After one of the worst seasons in Falcons history, Atlanta drafted Matt Ryan with the third overall selection in 2008. Since there was no other worthy quarterback on the roster, Ryan was thrust into the starting job Week 1 and performed better than most anticipated. In fact, on Ryan’s very first NFL pass, he connected with Michael Jenkins for a 62-yard touchdown against the eventual 0-16 Detroit Lions.
Ryan’s success was unexpected at the time but has now become commonplace in the NFL. During an appearance on FS1’s Speak For Yourself, Mark Sanchez, the former first-round pick of the New York Jets in 2009, discussed how expectations for quarterbacks shifted in 2008.
“Before 2008, that’s our line of demarcation, it was totally normal to get your first-round quarterback and sit his [expletive] the entire year,” said Sanchez. “That was what you did, because you know why? He had to learn. There are too many things he’s not prepared for.”
I agree with Mark Sanchez on this one.
Matt Ryan and Joe Flacco (more Matt than Flacco imo) set the standard for rookie quarterbacks in 2008. pic.twitter.com/d9B4XDPJTj
— Miles Garrett (@MilesGarrettTV) September 29, 2021
Along with the Falcons drafting Ryan in 2008, the Baltimore Ravens used their first-round draft pick for QB Joe Flacco, who also started all 16 games his first year in the NFL. When looking at the 17 quarterbacks selected in the first round from the years 2000 to 2007, only one opened up as day-one starter, and that was simply due to being drafted by an expansion team.
Even Jamarcus Russell, drafted number one overall a year before Matt Ryan, didn’t start an NFL game until Week 17 and was inactive the first 12 weeks of the season. The Falcons also followed this same practice when they drafted Michael Vick in 2001 with the number one overall pick. Vick certainly played some throughput the season, but was mainly the understudy of Chris Chandler during his rookie year.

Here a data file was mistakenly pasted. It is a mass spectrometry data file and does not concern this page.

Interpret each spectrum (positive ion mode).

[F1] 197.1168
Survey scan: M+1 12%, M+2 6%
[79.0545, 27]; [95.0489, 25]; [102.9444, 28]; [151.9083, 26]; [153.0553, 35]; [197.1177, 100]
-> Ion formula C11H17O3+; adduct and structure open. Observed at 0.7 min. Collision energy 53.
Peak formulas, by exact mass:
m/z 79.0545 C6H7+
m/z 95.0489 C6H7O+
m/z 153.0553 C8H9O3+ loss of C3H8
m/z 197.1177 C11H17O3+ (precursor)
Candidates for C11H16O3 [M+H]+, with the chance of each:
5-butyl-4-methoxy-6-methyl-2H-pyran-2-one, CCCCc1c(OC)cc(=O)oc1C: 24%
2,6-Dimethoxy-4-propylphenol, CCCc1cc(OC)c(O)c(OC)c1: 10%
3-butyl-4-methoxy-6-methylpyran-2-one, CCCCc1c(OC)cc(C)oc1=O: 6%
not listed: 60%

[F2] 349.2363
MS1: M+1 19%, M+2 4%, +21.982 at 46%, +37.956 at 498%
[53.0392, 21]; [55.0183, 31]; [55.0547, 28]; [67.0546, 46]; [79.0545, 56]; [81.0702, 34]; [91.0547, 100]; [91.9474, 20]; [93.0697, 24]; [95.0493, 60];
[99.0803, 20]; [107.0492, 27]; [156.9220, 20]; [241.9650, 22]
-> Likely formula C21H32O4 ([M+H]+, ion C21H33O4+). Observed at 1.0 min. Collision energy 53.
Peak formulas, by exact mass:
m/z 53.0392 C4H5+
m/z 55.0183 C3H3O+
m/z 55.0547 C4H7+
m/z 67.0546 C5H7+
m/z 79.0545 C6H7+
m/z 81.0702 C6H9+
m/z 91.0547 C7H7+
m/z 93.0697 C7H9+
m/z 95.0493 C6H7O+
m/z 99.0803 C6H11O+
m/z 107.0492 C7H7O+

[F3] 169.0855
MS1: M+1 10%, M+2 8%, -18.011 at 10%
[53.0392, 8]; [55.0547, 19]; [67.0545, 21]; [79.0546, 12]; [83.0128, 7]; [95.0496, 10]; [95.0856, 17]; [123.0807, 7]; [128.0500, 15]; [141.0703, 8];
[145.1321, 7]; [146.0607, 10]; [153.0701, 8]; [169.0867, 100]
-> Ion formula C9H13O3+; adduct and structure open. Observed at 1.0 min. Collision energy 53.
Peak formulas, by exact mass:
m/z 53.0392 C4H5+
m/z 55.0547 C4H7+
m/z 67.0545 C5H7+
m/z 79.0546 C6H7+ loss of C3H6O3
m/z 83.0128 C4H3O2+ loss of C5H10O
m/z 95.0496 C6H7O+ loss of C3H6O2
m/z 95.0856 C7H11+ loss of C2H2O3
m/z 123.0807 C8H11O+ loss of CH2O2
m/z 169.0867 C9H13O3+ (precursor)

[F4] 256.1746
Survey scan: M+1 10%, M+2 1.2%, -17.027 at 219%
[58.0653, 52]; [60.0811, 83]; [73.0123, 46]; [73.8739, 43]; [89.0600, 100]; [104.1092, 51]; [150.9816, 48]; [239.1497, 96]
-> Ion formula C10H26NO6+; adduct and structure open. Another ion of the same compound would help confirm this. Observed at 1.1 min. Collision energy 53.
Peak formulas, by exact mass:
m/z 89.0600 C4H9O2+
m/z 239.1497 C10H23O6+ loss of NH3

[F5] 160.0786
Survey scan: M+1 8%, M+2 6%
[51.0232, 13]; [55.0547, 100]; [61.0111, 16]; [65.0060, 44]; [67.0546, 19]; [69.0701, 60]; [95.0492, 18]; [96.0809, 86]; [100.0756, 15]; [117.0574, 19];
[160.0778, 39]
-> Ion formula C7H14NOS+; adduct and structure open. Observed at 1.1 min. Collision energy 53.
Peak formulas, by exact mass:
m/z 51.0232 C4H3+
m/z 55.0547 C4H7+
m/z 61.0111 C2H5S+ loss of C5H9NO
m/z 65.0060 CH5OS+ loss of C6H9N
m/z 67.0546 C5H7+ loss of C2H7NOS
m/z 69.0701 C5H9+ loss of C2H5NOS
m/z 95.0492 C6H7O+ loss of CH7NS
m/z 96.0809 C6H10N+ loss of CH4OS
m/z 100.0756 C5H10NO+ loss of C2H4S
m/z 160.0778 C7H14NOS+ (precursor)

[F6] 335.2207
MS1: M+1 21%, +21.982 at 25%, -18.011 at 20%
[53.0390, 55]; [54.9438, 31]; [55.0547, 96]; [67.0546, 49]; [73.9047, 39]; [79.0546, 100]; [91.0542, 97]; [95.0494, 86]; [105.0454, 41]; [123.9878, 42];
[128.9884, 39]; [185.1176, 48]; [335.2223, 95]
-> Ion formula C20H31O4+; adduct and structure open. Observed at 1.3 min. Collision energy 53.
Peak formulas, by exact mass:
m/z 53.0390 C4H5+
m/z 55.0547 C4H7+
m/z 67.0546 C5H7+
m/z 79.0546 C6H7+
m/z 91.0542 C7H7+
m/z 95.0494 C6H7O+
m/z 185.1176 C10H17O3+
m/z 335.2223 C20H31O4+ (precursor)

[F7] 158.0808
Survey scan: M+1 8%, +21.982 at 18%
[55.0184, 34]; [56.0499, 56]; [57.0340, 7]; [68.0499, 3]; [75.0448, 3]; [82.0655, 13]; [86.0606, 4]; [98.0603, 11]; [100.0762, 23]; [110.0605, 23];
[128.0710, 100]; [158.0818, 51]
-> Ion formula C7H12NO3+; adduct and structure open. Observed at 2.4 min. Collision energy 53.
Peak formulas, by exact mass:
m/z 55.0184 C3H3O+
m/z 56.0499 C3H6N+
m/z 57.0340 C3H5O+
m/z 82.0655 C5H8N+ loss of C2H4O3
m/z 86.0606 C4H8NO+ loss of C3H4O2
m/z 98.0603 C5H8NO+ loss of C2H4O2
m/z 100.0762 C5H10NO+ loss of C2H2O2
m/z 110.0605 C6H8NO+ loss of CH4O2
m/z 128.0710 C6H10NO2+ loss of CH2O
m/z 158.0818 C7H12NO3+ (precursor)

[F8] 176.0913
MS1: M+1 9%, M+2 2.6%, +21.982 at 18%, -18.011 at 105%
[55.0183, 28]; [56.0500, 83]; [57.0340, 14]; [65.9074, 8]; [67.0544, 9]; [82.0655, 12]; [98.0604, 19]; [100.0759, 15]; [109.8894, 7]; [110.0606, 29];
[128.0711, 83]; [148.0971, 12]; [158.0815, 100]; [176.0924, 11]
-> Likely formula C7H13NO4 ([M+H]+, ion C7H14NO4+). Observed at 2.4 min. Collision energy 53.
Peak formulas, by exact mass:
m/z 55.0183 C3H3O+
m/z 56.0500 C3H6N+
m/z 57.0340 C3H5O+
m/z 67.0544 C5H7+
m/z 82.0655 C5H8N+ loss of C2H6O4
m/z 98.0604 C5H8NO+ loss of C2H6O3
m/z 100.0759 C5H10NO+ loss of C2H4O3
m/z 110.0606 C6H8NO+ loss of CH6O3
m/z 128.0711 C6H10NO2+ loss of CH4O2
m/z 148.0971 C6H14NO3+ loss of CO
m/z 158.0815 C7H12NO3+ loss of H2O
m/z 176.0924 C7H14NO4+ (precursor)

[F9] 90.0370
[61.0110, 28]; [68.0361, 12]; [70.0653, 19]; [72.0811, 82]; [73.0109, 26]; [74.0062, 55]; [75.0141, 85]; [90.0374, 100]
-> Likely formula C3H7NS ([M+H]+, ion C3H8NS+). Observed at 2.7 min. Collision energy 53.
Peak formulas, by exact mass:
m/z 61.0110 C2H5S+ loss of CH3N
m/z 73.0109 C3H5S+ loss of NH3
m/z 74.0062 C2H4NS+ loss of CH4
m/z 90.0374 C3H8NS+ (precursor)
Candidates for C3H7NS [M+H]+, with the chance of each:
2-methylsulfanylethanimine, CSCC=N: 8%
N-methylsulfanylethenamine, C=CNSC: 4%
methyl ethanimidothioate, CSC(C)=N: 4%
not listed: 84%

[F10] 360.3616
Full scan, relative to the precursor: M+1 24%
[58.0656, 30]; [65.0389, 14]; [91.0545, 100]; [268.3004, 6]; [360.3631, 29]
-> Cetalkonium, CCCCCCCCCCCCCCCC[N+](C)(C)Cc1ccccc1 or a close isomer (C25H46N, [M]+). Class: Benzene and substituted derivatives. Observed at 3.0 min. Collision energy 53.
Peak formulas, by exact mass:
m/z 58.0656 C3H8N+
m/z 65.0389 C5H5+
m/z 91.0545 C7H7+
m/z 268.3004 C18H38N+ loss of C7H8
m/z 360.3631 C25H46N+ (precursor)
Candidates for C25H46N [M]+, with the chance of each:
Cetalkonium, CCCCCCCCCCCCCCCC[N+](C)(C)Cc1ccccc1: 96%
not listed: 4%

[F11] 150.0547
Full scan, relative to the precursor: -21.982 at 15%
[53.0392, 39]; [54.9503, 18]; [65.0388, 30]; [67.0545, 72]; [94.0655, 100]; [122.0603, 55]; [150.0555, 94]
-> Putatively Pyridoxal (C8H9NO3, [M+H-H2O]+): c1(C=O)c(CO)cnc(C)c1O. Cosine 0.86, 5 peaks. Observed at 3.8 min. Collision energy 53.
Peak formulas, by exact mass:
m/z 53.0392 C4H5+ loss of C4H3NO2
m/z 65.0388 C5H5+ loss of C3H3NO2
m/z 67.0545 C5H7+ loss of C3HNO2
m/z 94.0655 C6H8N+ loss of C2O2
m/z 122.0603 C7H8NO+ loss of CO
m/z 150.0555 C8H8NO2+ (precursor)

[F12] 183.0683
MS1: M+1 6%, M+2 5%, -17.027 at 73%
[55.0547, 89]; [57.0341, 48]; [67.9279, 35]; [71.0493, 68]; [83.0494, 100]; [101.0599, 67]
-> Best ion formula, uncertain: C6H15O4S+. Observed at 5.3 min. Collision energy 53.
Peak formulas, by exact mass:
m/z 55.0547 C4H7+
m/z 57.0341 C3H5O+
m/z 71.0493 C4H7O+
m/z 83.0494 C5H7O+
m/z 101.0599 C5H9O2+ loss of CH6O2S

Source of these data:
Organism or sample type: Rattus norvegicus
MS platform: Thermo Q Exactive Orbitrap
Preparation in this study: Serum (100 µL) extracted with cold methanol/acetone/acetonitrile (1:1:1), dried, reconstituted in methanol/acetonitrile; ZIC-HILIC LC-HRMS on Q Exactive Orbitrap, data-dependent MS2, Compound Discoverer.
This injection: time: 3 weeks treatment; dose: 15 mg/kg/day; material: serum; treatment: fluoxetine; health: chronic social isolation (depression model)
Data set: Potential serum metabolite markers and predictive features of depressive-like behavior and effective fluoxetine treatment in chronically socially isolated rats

Since the 2008 draft, 41 quarterbacks have been taken in the first round. Of those 41 players, 18 were day-one starters.
“You don’t know what the locker room’s like, you don’t know what the road trips are like, you got to get into a routine, you have to learn how to watch film,” continued Sanchez.
“But what happened in 2008 — Joe Flacco, Matt Ryan busted on the scene. Where’d they go? Playoffs, rookie year. 2009, what do they do? Stafford Sanchez. Boom, you got to play them. That’s what happened last year , this is the new move. Now, the rule is, you got to play them. You picked him in the first round, paying him all that money.”
Ryan’s early success in Atlanta changed our expectations of first-round quarterbacks for good.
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